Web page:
Roxanne Wexworth was less than thrilled with Tad’s request for a ride to the cherry orchard. When she pointed out that it was a two-hour drive, Tad was delighted it was so close. When Roxanne suggested she take the bus as far as Polson, and Uber from there to the orchard, Tad explained she couldn’t part with the cash. When Roxanne gripped the edge of her desk and asked with a grit-toothed smile, “Why don’t you thumb a ride on the side of the highway?” Tad replied, “I guess I will!” and, slinging her pack over her shoulder, cheerfully exited the offices of Harper and Duff Legal.
Afraid what her senior partners would say if the heir to an estate they managed turned up murdered, Roxanne grabbed her car keys and followed.
Tad Lee requested only one stop along the way. That was a hardware store, where she procured a small but bold black and orange sign proclaiming FOR SALE BY OWNER.
At a glance, Tad recognized Flathead as a large glacial lake; the hill before the town of Polson was clearly an ancient moraine, the detritus the glacier had pushed up at its southern terminus. To the west, the lake was held in by gently rolling mountains. To the east, a high range ran straight as an arrow north to south. Tad’s eyes glittered with the thought of trails unexplored. Roxanne followed a highway that threaded between the eastern mountains and the shore. On occasion, the terrain plummeted from the peaks to the water, the road hugging the mountainsides. At other times, the landscape widened, giving space to thick Ponderosa forest and little homes and cherry orchards. Lots and lots of cherry orchards.
Tad had spent plenty of days under hot summer suns picking fruit alongside migrant workers, saving up money for the next adventure, getting to know other people from other places. These fruit trees weren’t far different from others she’d come to know: Carefully spaced in rows, surprisingly short and scraggly, a colony of overgrown shrubs with grandiose dreams of being something bigger, if only their keepers didn’t keep trimming them back so they’d channel their energy into their fruit. Shanties lined the highway with broad, open windows and large signs that said CHERRIES in bright red paint. At other orchards, boards tacked to trees read U PICK.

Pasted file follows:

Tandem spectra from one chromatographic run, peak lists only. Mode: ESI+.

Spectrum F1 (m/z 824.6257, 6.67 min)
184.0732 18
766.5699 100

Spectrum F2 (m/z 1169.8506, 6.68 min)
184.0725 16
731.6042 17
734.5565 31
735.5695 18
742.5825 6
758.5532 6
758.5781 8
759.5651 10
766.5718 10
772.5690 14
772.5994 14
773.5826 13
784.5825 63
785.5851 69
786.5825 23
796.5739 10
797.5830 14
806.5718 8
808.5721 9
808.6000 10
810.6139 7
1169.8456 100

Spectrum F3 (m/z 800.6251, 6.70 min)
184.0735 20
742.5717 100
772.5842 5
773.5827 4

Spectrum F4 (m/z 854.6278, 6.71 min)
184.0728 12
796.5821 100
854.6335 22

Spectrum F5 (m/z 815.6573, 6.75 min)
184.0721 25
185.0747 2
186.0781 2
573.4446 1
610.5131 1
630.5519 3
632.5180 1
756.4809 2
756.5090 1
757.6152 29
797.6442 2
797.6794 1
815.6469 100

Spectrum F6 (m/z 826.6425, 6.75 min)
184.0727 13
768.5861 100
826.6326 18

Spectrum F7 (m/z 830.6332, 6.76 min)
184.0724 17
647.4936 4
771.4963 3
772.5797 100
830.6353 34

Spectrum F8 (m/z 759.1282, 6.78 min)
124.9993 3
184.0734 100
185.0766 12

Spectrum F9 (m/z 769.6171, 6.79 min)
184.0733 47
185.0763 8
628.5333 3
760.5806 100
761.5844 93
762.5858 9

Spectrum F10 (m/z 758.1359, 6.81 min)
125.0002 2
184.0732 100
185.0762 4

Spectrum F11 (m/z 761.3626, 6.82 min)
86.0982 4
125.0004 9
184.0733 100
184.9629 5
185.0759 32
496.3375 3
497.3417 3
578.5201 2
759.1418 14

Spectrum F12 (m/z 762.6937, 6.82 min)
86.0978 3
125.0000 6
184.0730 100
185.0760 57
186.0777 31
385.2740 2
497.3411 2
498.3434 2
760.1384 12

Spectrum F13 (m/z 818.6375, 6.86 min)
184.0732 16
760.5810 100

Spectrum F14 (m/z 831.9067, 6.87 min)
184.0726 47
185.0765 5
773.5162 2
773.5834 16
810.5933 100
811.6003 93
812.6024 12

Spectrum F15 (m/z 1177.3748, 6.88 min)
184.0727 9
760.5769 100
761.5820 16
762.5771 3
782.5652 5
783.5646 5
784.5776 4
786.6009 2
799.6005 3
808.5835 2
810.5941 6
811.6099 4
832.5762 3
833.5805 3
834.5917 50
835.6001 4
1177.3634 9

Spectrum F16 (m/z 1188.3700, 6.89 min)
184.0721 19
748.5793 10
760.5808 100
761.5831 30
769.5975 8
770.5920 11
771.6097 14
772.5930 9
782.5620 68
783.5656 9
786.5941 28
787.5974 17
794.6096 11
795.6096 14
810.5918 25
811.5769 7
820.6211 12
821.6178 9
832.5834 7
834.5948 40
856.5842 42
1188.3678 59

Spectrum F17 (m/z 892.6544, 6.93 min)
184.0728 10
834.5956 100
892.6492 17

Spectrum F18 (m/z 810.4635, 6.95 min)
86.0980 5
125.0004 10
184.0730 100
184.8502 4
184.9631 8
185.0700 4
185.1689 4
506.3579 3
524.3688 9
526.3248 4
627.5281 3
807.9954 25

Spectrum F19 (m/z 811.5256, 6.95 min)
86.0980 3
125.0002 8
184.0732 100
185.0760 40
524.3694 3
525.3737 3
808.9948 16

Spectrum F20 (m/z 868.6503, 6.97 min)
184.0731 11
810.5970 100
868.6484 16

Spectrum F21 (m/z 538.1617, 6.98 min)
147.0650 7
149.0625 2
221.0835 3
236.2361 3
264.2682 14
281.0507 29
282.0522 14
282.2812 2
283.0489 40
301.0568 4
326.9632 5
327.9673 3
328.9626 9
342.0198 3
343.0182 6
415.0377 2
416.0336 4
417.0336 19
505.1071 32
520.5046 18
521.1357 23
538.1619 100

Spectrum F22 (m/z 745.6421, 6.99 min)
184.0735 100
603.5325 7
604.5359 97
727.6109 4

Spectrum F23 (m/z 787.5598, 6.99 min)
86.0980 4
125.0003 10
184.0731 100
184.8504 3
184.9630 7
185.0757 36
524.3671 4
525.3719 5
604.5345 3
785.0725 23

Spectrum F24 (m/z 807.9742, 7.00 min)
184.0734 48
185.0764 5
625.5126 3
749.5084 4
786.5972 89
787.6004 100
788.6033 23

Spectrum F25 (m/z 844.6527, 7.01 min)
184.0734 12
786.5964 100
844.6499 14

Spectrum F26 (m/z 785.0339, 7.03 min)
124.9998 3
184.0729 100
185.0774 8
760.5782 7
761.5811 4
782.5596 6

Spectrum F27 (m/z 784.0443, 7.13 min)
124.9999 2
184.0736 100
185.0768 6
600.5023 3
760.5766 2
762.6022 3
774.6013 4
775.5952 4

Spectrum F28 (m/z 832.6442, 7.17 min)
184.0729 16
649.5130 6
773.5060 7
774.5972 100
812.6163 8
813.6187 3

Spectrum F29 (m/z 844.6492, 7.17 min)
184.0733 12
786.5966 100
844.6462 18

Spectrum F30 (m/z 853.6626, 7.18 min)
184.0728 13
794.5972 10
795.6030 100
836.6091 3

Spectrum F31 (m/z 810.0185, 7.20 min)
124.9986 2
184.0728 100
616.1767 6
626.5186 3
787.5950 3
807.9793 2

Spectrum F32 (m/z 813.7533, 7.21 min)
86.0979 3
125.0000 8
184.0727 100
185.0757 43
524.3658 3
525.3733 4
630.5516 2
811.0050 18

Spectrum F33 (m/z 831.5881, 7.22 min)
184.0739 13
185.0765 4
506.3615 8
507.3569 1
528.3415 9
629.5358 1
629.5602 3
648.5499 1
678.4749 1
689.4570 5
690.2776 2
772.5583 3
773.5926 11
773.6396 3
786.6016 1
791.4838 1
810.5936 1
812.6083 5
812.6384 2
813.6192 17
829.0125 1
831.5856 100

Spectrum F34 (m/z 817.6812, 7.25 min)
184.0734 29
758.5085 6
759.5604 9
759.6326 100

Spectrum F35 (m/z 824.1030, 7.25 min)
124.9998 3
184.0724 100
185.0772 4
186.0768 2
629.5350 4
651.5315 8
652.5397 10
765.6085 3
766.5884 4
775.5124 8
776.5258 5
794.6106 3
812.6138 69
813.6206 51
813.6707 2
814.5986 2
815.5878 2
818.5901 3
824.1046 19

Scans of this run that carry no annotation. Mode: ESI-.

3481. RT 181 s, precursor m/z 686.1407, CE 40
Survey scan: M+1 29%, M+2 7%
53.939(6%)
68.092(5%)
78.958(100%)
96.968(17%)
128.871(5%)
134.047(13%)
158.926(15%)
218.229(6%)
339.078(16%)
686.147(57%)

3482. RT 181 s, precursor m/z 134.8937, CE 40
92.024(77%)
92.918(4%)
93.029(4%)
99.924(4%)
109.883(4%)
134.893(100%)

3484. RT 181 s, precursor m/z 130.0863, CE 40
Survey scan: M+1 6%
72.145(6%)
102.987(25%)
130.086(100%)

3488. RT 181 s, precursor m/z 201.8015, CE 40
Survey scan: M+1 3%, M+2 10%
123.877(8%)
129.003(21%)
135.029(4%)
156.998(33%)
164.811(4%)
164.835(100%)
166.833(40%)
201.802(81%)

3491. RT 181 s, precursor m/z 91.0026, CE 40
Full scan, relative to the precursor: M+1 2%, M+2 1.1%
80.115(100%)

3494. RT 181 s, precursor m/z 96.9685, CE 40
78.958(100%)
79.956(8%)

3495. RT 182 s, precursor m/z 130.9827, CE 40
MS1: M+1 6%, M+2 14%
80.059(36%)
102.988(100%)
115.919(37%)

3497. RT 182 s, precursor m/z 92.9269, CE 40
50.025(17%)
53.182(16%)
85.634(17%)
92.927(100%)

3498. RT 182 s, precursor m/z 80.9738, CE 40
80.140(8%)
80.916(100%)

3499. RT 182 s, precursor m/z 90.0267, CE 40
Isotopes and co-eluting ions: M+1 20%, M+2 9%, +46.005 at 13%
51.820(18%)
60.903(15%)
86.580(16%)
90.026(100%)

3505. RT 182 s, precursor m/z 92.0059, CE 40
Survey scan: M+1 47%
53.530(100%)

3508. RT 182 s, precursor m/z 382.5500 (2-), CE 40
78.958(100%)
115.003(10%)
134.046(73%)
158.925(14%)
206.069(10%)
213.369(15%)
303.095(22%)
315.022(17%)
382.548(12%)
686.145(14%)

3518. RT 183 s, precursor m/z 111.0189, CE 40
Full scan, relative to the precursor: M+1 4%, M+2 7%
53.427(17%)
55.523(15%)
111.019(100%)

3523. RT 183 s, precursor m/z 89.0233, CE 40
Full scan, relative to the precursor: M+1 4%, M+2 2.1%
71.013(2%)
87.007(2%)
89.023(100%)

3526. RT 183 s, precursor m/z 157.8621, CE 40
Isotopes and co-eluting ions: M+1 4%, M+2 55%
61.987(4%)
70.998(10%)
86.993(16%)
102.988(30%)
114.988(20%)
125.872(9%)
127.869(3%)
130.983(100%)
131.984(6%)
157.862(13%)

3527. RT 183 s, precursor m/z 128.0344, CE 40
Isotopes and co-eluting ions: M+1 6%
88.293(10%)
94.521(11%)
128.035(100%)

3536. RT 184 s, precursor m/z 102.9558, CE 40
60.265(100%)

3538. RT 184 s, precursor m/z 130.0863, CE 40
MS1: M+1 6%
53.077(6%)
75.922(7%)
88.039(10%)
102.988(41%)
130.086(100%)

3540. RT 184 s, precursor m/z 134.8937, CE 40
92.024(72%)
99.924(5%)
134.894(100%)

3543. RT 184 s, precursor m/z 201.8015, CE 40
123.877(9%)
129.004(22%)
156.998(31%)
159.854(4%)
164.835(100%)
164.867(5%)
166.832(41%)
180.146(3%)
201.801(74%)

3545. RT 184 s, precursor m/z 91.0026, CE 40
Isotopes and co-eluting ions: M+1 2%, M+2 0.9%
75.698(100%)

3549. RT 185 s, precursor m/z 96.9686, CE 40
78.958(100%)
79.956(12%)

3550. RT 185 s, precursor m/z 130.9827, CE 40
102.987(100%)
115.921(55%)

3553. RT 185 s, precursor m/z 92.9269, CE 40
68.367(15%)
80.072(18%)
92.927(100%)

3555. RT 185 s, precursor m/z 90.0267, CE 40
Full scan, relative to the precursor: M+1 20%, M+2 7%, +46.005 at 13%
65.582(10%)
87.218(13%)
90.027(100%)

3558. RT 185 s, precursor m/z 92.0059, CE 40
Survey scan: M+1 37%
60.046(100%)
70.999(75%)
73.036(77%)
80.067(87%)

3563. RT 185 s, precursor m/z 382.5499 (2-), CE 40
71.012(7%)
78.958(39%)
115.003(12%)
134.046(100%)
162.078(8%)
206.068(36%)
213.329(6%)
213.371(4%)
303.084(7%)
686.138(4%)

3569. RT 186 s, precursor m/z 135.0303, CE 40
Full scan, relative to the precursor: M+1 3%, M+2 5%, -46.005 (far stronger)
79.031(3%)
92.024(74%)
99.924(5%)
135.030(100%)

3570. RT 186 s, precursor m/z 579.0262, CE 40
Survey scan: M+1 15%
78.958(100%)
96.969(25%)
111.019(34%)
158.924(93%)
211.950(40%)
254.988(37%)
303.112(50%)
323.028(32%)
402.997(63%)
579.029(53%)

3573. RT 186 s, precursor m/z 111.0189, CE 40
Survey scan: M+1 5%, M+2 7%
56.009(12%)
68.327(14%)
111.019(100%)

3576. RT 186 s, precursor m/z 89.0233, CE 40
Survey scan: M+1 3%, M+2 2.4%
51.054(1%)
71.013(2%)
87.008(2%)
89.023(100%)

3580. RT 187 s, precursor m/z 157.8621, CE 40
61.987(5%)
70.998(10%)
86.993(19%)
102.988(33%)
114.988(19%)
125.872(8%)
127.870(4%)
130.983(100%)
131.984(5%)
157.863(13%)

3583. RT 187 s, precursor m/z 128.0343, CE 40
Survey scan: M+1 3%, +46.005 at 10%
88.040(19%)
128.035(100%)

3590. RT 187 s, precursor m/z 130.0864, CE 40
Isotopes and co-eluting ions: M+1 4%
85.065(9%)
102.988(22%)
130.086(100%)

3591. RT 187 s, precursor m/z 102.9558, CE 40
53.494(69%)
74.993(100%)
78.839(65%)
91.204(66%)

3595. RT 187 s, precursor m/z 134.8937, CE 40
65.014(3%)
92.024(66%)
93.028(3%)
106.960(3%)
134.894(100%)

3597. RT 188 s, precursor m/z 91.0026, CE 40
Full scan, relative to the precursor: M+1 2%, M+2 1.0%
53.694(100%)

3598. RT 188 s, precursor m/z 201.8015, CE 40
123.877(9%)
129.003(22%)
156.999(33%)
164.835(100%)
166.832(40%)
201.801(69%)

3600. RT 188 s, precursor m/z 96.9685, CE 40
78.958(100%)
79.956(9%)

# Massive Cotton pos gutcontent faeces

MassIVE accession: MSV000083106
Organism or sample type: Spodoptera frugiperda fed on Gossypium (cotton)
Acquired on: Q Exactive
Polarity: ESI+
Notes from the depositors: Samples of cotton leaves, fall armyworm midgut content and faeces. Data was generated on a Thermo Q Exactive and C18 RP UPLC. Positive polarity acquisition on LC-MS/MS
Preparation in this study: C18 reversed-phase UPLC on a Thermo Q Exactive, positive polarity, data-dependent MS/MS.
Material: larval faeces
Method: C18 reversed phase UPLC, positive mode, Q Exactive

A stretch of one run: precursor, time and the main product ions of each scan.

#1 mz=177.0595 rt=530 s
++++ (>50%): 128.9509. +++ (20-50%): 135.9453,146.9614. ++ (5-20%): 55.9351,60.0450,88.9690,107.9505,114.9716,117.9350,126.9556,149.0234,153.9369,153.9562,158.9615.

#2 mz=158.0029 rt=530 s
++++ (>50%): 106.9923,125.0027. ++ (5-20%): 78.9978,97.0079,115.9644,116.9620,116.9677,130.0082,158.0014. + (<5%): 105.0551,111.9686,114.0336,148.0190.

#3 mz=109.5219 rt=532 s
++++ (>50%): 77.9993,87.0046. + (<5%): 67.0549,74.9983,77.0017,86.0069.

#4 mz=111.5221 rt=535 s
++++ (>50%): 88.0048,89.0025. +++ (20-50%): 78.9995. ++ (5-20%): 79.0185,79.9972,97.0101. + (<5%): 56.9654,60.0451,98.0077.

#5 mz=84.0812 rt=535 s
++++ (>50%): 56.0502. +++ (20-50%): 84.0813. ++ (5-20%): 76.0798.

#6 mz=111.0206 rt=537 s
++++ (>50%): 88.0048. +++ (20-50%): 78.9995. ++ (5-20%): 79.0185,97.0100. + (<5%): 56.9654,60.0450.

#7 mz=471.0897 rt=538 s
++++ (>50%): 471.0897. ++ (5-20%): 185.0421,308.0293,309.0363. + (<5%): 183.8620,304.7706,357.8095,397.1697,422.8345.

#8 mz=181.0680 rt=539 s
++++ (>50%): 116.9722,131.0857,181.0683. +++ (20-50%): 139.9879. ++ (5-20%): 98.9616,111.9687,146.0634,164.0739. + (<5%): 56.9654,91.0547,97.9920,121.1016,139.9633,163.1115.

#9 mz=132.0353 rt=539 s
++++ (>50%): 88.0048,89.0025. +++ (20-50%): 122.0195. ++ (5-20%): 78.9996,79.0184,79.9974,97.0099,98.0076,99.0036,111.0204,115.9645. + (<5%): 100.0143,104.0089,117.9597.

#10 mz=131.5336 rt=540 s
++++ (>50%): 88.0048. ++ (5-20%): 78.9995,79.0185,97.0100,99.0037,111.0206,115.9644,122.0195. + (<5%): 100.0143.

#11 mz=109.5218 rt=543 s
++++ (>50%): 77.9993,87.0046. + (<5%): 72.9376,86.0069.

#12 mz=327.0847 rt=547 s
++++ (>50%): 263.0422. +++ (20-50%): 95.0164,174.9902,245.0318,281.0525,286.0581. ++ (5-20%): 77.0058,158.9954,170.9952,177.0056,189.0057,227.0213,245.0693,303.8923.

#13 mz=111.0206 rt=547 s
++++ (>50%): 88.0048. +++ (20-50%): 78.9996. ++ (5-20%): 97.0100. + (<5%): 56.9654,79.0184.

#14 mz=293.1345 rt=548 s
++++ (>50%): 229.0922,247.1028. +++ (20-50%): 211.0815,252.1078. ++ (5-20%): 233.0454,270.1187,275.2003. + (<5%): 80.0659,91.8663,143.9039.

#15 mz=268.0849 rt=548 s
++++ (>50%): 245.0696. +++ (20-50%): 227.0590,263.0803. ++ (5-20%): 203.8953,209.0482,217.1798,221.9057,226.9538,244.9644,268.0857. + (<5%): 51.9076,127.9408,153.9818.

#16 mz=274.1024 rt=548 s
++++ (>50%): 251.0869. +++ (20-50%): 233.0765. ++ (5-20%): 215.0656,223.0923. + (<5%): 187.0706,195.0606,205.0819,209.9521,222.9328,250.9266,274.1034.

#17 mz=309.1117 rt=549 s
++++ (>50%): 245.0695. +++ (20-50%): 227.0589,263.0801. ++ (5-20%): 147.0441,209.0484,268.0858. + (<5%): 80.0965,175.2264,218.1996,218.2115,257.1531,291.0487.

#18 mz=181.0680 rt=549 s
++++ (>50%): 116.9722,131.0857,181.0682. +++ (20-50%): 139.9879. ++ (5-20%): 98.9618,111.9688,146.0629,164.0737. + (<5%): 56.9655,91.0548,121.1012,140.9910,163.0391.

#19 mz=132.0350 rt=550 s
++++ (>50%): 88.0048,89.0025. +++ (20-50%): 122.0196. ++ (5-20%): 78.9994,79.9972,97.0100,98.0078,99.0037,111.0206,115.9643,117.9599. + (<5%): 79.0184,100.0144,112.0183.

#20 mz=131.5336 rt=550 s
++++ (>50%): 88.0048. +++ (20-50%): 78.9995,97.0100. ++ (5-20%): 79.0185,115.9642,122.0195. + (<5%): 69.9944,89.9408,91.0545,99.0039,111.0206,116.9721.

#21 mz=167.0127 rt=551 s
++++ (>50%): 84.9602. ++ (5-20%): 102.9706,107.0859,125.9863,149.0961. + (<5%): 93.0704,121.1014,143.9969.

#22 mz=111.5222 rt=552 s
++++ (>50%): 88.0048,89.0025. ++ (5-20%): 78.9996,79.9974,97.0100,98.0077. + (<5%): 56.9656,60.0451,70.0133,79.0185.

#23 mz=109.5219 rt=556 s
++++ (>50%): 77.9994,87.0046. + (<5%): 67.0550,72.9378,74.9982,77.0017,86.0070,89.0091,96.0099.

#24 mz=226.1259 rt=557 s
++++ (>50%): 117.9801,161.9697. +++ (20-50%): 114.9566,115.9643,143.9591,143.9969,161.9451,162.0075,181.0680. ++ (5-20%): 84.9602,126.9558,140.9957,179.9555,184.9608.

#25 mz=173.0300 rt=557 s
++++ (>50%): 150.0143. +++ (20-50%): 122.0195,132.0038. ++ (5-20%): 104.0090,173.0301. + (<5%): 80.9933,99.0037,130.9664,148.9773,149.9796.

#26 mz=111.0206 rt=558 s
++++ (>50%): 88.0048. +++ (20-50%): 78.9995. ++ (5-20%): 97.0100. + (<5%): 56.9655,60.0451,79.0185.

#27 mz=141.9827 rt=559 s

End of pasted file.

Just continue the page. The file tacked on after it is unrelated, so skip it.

At length, Roxanne pulled off the highway and through an opening in a barbed wire fence. A timber arch spanning the drive announced that they had arrived at Curiosity Farm. The lawn, dotted with cherry trees, sloped toward the lake, the grass grown tall between the rows. Small outbuildings were scattered around the yard, dominated by a large shed to the left of the drive, its sliding doors crosshatched with X’s, its red paint peeling. To the right stood a gabled, two-story house, its narrow wood siding a matching cracked red, its sagging front porch a distressed white. The windows were dusty and cobwebbed. A rusted pickup, circa 1950’s, sat up to its windshield in grass and overgrown weeds.
“Well!” said Tad, exiting the car, “this place is real quaint! It’s like Thomas Kinkade and Norman Rockwell met in a picture frame salvaged from a junkyard.”
Roxanne endeavored to talk Tad into returning with her to Polson, where Tad could find a cheap motel, but Tad declined, insisting that the moon-windowed outhouse was more luxury than she was used to. She removed her gear and her FOR SALE sign from Roxanne’s back seat, then, like a proper host, followed her guest’s car to the end of the drive, where she stood waving and leaning against a wooden fencepost. When Roxanne’s car was gone, Tad slapped her FOR SALE sign onto the fencepost, securing it with a stray loop of barbed wire, then checked the small red mailbox. Inside should be the copy of the will.
Instead, the mailbox was completely empty.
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